These differences are seen graphically in . Cumulative distributions of phenotypic values associated with some of the genotypes are shown. For both markers, the non-heritable difference between the left and right hips (, upper versus lower panels) is apparent. However, the extent of phenotypic variation between genotypes is different for the two QTLs with greater variation in the left hip associated with marker FH2524, and more in the right hip associated with FH2598. We corrected for pedigree effects assuming that an additive mode of inheritance was responsible for most of the heritability of this phenotype. The range of corrected phenotypic means () associated with FH2524 genotypes is greater in the left hip (100°–111°) than in the right (107°–113°) and the opposite differential is observed for the phenotypes associated with FH2598 genotypes (left, 105°–109° <right, 106°–116°). These differences in variation are responsible for the differences in QTL significance (P-values, ) between the right and left hips.
Fig. 4 Distributions of Norberg angle metrics associated with particular genotypes of the markers FH2524 (a and b) and FH2598 (c and d). The left (top) and right (bottom) hip joints are shown. See for additional information as well as additional genotypes. (more ...)
The order of phenotypic values for the right and left hips corresponds for most of the genotypes. However, the FH2524 genotypes CF, CE, and EF are more clearly separated from DD, EE, and CD in the left hip; whereas FF, which was separate from CE and EF in the right hip is less distinct in the left (). The relative order of FH2598 genotypes EE, EH, and EG remain the same, but the indeterminate order of CH, CE, and EH in the left hip is resolved in the right hip where CH, CE, (and EG) have much larger angles ().
We have estimated the phenotypic means using an additive model of inheritance (). The QTL associated with FH2598 () fits this model well. However, there are few constraints on this fit, since we do not have adequate data to define the means of AA, CC, DD, FF, or GG. In , the genotype labeled GN represents a group of 13 dogs belonging to 6 genotypes containing the Gallele (1 AG, 1 CG, 1 FG, 1 GG, 4 DG, and 5 GH). It can be seen (, ) that the mean value for the EG phenotype is significantly larger than the means of the GN and EE phenotypes. This suggests that the phenotype of the EG genotype may result from an interaction between specific QTL alleles associated with the “E” and “G” haplotypes.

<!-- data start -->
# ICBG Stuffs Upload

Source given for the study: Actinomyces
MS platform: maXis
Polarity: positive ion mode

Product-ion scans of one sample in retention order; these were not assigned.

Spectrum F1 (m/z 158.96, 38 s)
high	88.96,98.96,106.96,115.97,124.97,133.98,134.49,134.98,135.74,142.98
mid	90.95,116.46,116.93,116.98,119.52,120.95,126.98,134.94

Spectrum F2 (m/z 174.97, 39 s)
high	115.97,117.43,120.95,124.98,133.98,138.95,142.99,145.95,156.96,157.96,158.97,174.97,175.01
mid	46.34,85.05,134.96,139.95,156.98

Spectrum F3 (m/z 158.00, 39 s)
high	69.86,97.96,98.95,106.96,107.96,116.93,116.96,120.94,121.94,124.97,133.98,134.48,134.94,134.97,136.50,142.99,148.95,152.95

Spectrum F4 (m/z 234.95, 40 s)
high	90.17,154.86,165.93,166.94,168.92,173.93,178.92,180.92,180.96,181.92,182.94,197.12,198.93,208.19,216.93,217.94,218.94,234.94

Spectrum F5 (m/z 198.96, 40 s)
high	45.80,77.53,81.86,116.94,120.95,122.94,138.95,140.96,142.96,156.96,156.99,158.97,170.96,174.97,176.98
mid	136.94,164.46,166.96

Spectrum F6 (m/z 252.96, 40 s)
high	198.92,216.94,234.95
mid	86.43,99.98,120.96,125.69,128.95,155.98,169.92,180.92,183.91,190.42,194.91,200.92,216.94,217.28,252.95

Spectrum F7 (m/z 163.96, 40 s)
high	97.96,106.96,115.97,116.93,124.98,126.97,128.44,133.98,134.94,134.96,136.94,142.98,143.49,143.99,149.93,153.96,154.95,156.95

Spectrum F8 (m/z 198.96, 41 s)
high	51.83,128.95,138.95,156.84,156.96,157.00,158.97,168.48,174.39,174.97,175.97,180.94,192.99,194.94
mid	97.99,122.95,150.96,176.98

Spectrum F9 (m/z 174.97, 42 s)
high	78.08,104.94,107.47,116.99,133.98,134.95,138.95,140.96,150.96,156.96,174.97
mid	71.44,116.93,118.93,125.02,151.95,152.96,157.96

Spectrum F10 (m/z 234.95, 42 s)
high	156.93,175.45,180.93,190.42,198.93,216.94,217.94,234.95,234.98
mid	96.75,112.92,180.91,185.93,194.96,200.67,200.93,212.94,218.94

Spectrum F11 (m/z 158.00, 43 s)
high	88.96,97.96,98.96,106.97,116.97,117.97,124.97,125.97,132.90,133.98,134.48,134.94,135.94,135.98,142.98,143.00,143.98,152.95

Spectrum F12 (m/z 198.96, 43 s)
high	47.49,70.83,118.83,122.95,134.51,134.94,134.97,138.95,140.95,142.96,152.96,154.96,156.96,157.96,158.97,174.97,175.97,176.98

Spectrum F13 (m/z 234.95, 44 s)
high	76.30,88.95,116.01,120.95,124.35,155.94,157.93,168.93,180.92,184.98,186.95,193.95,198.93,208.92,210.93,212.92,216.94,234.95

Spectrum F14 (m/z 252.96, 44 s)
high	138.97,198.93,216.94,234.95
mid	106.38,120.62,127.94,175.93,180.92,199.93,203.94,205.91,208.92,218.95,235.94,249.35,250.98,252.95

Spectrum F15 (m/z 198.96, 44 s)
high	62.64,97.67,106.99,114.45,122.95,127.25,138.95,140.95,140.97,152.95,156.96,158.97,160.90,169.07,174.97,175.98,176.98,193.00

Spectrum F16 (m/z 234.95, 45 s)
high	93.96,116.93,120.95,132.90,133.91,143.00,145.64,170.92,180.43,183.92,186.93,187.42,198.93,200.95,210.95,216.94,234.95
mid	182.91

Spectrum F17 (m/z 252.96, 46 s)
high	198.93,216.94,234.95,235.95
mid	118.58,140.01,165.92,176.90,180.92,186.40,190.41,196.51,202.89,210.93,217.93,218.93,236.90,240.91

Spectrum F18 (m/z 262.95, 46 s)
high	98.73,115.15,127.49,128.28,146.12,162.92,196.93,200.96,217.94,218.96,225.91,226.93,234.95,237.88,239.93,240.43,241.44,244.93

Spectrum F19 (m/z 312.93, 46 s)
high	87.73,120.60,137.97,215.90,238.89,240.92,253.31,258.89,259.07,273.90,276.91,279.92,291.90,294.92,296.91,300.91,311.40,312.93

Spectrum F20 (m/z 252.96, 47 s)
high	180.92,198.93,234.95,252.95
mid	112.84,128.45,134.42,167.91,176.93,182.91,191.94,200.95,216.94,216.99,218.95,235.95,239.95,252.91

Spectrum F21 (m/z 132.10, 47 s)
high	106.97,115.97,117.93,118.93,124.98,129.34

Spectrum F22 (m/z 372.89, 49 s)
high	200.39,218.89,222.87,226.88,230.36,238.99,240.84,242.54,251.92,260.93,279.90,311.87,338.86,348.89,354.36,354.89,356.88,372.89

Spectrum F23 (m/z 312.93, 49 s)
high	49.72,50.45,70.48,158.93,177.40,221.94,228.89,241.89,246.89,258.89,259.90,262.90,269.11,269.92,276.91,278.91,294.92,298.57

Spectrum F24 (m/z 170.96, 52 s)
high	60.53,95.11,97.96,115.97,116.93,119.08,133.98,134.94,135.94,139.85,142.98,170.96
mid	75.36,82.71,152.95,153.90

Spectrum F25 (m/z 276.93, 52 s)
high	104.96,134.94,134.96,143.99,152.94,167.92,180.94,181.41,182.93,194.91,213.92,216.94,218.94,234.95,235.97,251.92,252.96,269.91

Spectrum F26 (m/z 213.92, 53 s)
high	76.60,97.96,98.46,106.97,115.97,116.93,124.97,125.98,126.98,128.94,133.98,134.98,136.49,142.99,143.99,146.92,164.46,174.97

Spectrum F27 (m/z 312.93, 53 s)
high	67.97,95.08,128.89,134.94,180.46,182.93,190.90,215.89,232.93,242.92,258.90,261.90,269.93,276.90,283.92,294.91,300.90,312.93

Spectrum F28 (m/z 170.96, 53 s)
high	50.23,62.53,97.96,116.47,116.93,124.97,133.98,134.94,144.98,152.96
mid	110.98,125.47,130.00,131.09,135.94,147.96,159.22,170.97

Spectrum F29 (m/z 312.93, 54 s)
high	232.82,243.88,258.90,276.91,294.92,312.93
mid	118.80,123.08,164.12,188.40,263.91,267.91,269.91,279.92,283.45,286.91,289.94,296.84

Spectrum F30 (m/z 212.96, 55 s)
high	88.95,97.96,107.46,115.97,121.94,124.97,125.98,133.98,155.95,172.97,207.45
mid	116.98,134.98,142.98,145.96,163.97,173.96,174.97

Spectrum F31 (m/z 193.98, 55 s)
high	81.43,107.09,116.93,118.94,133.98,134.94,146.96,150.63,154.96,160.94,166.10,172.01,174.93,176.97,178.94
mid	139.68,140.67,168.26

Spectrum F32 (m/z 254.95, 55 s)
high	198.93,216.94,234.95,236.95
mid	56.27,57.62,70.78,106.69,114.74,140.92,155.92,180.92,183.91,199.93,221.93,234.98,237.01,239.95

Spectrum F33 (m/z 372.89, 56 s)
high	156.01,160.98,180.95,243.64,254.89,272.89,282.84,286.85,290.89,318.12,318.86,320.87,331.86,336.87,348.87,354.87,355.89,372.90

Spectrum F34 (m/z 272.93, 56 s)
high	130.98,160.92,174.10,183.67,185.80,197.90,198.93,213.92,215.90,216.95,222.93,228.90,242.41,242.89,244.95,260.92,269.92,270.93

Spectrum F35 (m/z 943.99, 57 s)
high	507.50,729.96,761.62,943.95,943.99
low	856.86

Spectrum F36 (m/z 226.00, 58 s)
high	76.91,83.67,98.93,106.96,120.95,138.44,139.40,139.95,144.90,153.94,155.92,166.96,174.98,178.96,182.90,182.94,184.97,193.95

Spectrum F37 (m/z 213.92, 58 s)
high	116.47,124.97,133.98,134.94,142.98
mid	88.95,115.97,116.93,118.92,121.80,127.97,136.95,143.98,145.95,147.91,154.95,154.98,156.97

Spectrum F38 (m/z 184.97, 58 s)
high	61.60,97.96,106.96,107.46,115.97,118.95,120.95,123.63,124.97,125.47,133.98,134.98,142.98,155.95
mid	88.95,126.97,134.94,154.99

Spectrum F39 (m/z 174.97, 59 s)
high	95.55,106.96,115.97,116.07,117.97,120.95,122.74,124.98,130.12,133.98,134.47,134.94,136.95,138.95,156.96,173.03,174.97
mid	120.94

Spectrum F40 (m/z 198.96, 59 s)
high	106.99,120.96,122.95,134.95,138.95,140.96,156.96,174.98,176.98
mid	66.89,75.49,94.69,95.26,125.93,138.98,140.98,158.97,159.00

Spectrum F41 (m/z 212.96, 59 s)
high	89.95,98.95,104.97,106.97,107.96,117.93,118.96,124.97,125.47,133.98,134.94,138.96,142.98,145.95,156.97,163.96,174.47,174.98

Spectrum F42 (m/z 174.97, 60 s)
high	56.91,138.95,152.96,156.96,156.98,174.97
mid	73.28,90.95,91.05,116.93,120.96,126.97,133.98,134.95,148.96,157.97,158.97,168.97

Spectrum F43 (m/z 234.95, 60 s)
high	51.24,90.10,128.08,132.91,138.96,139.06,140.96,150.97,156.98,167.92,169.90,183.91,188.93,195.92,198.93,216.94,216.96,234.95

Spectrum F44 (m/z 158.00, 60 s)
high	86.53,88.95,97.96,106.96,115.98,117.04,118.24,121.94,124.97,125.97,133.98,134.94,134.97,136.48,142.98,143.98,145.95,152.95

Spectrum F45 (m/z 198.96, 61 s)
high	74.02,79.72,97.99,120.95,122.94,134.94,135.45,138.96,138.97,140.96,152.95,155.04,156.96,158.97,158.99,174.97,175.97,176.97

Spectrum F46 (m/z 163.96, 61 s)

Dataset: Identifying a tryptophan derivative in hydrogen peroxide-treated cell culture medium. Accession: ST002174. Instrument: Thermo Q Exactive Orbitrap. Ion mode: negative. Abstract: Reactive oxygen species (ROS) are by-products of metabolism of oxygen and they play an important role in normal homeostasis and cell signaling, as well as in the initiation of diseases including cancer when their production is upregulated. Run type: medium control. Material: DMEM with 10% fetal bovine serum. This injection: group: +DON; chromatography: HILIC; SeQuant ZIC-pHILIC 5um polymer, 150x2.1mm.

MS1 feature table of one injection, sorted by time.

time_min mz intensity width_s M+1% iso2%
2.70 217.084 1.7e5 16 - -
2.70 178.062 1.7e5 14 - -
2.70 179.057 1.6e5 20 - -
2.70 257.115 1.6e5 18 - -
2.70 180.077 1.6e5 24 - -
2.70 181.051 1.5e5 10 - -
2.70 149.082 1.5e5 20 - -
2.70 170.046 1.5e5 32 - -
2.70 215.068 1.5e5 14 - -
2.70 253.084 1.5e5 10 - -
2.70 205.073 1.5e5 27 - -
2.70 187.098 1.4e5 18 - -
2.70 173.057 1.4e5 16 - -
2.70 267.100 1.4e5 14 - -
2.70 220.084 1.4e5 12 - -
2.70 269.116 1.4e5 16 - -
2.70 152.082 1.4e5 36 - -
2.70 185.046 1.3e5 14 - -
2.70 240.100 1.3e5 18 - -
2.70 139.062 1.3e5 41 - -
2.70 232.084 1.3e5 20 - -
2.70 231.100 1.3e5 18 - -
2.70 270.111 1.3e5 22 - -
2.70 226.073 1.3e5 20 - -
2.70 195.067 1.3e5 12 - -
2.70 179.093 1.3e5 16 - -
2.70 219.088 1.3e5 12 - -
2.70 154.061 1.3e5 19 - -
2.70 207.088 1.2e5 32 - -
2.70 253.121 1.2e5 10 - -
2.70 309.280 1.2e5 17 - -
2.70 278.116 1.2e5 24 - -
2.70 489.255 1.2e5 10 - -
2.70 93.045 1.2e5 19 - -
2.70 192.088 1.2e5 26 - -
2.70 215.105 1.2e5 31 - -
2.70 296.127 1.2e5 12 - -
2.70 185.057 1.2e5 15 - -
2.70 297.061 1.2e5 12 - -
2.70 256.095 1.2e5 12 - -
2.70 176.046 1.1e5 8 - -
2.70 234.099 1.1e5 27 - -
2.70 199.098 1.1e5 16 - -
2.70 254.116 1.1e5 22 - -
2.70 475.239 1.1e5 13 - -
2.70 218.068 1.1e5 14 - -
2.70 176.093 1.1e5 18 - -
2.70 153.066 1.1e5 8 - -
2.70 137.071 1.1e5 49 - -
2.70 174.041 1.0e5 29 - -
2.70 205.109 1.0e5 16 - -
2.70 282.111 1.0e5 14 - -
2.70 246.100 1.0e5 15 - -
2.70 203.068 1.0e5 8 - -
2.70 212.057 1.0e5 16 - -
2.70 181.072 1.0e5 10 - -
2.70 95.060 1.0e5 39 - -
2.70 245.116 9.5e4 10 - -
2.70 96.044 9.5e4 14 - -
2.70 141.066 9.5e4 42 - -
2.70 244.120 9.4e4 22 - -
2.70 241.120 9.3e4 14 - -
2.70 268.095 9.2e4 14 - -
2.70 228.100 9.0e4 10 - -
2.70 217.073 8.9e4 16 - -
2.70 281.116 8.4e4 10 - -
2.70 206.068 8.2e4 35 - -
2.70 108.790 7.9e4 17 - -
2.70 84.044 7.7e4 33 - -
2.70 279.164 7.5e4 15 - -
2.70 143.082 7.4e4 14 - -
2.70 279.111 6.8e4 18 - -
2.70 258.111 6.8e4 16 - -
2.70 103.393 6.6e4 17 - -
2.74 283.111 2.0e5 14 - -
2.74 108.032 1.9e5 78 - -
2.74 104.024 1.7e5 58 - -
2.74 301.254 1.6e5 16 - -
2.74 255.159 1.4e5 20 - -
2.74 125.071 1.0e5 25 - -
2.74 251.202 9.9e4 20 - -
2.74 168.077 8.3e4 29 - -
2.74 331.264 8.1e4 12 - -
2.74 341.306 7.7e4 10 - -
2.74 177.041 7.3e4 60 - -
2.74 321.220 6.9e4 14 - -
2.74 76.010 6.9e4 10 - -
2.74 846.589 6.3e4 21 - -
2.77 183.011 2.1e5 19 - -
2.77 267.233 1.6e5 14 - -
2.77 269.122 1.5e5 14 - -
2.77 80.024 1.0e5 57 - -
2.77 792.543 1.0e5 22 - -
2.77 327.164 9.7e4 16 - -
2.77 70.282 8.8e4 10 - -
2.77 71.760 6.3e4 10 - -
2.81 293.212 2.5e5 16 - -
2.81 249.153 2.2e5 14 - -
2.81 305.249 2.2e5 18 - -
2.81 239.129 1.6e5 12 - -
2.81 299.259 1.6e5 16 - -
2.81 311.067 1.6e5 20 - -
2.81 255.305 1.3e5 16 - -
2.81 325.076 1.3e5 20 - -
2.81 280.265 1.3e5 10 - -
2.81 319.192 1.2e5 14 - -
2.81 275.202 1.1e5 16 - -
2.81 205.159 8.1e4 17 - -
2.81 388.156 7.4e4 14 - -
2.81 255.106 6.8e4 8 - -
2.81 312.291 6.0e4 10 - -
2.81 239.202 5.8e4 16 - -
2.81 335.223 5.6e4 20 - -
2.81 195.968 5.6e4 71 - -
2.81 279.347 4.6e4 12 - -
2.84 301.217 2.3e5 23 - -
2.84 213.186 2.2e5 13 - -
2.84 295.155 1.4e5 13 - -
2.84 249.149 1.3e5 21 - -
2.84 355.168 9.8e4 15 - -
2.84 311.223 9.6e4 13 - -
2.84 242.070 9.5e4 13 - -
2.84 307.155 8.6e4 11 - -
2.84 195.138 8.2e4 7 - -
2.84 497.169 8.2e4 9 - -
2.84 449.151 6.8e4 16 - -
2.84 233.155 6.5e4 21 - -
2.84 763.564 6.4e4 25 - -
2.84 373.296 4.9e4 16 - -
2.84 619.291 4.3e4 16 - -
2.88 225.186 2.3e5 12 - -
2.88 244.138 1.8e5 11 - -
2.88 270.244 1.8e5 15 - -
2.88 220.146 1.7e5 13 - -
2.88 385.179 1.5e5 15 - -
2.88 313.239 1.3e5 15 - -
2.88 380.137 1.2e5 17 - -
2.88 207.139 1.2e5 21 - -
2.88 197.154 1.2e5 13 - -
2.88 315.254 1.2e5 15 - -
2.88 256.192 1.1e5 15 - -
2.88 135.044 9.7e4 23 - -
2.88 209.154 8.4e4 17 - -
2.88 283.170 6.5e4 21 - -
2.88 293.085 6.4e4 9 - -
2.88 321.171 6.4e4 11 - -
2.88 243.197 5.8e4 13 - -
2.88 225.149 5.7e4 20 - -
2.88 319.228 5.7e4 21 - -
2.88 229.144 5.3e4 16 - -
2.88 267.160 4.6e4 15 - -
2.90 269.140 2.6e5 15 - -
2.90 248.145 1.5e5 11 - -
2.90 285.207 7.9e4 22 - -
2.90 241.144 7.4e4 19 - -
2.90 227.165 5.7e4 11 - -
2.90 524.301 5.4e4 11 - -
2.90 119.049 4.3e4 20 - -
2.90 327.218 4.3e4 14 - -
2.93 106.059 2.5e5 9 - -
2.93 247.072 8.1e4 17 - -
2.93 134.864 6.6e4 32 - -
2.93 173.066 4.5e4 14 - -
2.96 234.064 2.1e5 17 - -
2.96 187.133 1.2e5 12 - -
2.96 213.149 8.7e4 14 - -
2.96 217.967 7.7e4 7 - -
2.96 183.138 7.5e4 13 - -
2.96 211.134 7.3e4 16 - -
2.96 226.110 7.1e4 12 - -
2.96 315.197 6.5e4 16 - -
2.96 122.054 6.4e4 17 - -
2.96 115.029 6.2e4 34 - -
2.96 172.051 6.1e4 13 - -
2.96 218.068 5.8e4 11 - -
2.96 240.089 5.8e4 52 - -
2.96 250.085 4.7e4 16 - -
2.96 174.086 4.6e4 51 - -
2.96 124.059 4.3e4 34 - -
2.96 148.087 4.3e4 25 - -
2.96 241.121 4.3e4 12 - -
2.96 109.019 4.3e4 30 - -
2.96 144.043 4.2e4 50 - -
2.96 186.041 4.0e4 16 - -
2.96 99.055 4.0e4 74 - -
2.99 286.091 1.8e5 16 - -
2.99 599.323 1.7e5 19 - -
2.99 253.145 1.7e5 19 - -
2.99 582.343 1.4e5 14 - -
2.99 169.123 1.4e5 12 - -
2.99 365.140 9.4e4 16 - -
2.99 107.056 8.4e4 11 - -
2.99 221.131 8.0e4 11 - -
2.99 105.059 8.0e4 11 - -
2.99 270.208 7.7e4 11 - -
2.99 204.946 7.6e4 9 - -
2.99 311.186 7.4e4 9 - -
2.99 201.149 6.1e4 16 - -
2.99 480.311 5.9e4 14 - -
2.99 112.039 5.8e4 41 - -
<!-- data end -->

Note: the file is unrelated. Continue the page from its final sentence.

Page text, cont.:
Fig. 5 Scatter graph of the pedigree corrected estimates of genotypic means (X-axis) graphed against the best fit to an additive model (a and b) for FH2598 and FH2524 (see “Materials and Methods”); or (c) graphed against an additive model with (more ...)
The QTL associated with FH2524 () does not fit an additive model. A simple dominant model (), in which one allele is assumed to be dominant to all other alleles, provides a slightly better fit but is not adequate. More complicated models involving specific interactions between alleles might improve the fit of FH2524 genotypes such as CD, CE, and CF as well as AD, AE, and AF or EF, BF and DF. Indeed, the data in suggest that for the QTL associated with this marker, C could be dominant to E but recessive to D; or that F may be dominant to C and E, but not to D or B.